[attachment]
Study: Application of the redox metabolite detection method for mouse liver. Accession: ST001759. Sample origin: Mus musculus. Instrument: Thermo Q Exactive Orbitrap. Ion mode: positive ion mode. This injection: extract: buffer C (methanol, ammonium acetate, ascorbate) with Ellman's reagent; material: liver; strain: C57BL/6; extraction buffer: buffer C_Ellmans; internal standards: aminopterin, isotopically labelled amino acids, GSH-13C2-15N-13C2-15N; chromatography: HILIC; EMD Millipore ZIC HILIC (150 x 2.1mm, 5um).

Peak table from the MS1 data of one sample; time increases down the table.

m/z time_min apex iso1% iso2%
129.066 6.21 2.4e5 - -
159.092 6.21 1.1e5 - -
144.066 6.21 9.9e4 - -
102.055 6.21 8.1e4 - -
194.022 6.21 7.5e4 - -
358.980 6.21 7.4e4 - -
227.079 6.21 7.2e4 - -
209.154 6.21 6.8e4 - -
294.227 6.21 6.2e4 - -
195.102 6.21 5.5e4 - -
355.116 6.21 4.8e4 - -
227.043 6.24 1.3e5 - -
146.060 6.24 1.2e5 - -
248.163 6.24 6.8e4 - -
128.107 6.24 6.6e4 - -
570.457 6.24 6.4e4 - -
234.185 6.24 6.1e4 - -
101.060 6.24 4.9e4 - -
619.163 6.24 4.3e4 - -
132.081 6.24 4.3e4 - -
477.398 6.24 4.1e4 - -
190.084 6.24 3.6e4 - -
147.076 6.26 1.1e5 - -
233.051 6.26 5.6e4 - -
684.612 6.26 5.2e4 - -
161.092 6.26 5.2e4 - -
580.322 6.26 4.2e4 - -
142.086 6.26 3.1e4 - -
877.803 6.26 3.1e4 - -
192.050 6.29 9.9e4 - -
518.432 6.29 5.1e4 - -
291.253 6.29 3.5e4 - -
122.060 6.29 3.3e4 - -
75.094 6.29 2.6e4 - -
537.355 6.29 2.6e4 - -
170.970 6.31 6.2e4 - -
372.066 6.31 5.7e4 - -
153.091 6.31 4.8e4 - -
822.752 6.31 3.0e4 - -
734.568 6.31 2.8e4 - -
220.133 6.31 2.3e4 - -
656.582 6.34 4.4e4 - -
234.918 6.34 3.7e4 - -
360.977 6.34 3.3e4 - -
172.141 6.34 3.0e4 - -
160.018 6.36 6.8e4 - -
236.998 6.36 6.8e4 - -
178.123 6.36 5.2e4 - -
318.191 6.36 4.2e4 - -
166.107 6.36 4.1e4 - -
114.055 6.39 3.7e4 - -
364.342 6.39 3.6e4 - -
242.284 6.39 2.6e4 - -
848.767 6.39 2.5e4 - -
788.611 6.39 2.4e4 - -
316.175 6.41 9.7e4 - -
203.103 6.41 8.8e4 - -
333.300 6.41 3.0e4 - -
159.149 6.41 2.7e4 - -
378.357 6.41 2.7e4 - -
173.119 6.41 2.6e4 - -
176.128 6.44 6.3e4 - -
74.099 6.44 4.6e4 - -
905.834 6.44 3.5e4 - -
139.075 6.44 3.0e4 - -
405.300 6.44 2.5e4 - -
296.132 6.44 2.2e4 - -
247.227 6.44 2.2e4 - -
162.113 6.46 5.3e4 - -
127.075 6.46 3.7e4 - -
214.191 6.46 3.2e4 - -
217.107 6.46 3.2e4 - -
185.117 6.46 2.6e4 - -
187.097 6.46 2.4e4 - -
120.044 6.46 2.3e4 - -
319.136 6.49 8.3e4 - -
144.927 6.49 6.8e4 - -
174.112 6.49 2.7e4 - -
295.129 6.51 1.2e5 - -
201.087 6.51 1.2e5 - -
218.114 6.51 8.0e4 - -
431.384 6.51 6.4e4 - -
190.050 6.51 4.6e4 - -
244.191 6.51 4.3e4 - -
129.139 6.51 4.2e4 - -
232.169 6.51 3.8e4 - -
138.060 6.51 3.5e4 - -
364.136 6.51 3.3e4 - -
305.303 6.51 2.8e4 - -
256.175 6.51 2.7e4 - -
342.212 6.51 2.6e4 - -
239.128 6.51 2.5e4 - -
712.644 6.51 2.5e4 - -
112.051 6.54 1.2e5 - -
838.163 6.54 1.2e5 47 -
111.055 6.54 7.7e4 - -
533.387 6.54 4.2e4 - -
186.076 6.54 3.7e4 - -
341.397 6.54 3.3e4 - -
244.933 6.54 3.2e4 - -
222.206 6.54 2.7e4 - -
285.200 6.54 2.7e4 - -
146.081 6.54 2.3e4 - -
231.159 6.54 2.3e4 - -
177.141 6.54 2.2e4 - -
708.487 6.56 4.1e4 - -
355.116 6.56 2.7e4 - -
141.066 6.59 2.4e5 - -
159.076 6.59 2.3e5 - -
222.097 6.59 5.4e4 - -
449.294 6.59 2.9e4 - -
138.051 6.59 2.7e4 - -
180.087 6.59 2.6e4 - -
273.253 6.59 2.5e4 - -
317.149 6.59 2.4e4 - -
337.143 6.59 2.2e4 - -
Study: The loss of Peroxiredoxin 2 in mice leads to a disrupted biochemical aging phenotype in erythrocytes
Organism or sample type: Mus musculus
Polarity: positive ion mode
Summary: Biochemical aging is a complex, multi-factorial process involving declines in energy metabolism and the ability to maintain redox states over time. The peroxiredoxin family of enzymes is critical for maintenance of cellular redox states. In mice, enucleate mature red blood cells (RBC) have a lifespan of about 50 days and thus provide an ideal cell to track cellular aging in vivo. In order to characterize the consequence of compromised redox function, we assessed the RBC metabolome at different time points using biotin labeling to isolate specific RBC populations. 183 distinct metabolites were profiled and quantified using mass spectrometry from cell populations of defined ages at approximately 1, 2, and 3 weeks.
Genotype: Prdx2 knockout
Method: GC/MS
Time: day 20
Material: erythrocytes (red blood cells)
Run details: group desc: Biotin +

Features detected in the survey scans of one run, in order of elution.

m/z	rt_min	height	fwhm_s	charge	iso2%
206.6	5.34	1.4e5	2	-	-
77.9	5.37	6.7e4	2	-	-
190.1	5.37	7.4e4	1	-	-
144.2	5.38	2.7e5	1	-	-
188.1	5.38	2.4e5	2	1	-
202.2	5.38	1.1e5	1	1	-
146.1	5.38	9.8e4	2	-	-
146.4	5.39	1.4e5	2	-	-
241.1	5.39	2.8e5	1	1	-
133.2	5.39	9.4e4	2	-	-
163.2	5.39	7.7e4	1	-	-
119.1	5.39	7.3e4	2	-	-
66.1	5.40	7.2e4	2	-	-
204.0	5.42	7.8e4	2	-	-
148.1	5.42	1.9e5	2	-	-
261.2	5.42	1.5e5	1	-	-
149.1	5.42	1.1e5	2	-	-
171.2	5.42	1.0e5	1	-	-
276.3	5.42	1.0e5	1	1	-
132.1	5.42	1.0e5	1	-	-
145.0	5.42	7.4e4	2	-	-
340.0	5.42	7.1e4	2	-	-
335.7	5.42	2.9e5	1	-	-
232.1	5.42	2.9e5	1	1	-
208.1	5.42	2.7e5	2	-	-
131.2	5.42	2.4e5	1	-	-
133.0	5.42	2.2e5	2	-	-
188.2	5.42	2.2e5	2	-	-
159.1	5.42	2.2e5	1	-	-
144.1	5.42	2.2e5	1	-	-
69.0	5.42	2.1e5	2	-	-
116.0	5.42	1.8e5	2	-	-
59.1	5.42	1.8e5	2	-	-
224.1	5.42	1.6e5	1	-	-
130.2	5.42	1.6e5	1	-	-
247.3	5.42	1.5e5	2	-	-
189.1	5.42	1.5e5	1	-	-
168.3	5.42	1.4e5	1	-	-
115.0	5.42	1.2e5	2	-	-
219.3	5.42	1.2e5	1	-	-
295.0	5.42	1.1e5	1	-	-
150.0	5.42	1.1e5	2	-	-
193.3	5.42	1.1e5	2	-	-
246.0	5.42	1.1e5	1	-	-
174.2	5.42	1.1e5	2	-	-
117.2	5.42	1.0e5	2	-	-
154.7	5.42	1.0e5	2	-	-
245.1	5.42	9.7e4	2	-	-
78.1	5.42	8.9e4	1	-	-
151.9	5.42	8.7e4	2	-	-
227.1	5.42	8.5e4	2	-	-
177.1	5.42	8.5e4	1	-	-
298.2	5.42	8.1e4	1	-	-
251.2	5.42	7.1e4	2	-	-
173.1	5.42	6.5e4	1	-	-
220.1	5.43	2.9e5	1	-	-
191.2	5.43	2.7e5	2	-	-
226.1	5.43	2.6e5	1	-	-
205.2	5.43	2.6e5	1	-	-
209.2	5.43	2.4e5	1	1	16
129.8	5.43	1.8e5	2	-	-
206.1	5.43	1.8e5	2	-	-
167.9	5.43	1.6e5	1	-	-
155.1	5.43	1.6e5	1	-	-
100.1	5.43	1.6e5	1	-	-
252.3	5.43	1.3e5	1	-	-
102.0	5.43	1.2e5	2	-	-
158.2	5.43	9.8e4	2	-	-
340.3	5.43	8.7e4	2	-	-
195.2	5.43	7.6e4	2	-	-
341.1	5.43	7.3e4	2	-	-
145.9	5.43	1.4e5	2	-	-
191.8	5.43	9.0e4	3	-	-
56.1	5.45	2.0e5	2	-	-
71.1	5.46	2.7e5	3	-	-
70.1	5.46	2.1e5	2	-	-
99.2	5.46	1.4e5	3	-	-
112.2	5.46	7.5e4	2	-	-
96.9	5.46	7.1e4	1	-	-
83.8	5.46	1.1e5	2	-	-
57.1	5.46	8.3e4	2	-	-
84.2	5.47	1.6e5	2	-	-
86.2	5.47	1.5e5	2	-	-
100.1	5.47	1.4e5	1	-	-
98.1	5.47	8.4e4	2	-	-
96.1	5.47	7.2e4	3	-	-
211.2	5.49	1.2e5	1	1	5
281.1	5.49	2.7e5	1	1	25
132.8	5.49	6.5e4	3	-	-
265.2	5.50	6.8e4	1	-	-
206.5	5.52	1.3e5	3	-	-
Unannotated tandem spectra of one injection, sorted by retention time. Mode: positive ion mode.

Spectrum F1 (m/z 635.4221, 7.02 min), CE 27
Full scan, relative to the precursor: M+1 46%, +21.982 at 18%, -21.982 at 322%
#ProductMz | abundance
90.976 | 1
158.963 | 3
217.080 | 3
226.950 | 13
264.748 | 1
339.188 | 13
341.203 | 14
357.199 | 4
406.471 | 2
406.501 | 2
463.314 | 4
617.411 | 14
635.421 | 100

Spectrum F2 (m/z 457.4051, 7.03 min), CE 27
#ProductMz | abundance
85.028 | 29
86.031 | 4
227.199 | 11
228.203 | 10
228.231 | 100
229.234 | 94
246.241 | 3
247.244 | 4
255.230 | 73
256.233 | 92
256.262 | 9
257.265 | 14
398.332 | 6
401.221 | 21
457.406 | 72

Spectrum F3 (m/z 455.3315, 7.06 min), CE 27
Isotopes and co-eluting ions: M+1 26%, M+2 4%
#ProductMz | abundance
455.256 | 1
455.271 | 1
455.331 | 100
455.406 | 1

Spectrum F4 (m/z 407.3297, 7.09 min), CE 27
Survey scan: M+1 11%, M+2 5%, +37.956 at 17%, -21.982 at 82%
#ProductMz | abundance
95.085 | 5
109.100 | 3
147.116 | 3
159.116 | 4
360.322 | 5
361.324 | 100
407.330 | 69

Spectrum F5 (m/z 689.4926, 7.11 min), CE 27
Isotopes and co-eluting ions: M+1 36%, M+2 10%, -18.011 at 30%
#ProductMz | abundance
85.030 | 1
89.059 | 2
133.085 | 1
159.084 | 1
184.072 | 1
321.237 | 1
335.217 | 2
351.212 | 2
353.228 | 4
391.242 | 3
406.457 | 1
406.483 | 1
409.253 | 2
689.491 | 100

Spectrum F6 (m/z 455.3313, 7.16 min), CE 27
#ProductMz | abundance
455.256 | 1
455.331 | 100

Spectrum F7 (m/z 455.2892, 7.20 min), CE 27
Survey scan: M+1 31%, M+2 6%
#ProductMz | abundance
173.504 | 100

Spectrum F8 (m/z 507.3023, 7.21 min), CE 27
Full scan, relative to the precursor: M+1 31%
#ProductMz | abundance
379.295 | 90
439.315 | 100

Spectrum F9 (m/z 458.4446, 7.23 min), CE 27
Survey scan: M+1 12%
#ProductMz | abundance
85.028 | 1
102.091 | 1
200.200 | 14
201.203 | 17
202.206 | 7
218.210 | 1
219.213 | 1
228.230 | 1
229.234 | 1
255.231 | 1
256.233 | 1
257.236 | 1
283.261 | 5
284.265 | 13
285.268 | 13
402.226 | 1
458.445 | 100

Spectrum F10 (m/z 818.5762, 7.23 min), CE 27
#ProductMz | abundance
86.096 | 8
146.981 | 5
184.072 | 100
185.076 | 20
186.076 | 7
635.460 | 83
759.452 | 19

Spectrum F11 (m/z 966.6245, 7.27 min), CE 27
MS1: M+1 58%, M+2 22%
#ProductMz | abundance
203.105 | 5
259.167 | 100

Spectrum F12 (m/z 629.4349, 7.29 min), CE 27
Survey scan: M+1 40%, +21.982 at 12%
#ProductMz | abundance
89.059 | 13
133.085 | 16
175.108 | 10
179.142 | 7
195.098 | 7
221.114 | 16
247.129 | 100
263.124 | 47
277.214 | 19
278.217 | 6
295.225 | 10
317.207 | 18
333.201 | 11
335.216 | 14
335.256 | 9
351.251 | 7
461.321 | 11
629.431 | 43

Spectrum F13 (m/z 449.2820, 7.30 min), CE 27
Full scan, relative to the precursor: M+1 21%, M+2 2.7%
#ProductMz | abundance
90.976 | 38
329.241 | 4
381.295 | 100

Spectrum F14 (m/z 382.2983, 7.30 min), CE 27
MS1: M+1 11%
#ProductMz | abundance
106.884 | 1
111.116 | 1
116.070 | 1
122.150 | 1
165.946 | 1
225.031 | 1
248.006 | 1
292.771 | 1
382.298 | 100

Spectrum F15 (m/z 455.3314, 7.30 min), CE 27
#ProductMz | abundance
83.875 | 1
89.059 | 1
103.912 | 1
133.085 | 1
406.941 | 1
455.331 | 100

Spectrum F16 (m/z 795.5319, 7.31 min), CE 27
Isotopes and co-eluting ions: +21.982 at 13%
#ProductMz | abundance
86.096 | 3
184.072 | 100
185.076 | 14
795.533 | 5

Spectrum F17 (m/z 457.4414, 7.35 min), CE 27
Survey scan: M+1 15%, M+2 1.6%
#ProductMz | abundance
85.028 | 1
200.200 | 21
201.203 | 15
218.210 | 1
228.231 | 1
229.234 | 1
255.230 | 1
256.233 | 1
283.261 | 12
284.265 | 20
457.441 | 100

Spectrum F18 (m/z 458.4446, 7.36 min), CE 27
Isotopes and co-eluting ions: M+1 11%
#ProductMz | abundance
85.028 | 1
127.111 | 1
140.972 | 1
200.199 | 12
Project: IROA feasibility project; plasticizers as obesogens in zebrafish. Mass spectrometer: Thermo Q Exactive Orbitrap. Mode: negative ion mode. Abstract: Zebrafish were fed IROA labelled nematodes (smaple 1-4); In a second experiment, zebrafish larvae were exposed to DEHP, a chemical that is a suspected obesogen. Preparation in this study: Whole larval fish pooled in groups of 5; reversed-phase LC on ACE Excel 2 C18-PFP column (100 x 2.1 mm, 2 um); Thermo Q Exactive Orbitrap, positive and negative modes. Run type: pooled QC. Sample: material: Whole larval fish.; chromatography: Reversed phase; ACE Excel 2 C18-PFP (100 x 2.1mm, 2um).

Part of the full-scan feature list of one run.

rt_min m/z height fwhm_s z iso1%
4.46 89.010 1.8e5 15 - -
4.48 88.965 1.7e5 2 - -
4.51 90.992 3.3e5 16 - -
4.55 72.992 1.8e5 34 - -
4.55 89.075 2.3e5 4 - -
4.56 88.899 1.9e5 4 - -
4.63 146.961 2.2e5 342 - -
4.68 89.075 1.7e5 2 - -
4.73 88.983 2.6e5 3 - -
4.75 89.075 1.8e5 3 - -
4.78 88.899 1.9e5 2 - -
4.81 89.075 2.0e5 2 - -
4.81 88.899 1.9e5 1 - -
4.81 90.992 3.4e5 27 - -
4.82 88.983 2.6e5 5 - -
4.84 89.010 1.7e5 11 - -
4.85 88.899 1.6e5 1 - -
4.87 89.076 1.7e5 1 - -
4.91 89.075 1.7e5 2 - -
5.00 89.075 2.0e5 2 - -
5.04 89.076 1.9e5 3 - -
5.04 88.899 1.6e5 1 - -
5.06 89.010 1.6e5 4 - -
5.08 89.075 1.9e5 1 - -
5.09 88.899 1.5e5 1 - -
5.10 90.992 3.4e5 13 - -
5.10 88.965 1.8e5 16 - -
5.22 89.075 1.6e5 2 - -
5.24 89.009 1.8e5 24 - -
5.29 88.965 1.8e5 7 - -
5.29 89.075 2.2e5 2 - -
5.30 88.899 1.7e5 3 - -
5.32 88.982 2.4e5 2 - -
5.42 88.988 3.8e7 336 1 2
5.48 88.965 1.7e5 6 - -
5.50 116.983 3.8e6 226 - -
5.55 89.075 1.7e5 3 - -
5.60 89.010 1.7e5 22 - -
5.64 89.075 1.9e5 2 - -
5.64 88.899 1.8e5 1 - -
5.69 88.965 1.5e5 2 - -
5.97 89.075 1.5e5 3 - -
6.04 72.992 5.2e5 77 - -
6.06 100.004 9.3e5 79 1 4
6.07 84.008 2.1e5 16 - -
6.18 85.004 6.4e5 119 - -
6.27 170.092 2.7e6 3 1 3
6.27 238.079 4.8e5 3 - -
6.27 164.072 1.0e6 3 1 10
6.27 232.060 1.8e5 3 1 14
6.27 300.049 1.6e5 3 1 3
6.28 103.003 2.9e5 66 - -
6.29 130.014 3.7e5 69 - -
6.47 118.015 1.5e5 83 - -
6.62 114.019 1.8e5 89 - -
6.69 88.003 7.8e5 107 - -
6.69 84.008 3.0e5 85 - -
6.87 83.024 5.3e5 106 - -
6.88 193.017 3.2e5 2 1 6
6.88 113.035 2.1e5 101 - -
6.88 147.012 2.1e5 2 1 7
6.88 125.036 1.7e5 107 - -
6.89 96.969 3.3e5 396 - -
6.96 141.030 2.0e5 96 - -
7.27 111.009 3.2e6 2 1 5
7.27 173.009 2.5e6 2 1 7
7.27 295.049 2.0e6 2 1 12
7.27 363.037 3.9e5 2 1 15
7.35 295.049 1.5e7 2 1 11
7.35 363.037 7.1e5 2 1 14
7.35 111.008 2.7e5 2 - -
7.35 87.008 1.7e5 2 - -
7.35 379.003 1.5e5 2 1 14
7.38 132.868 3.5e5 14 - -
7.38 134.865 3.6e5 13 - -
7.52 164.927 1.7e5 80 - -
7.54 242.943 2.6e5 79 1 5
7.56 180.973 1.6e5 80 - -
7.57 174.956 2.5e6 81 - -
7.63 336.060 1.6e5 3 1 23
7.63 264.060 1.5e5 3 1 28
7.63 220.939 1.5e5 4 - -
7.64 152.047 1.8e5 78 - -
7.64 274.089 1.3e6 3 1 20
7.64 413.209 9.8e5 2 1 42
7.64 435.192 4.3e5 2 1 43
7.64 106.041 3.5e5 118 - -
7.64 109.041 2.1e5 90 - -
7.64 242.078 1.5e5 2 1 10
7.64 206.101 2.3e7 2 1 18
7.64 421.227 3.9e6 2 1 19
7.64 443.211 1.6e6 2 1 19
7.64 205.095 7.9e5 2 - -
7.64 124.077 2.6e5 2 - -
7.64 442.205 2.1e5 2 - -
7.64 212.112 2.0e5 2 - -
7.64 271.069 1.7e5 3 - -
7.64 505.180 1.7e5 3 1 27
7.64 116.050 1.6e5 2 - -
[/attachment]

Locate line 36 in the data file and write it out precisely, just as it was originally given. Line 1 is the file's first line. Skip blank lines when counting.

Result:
122.060 6.29 3.3e4 - -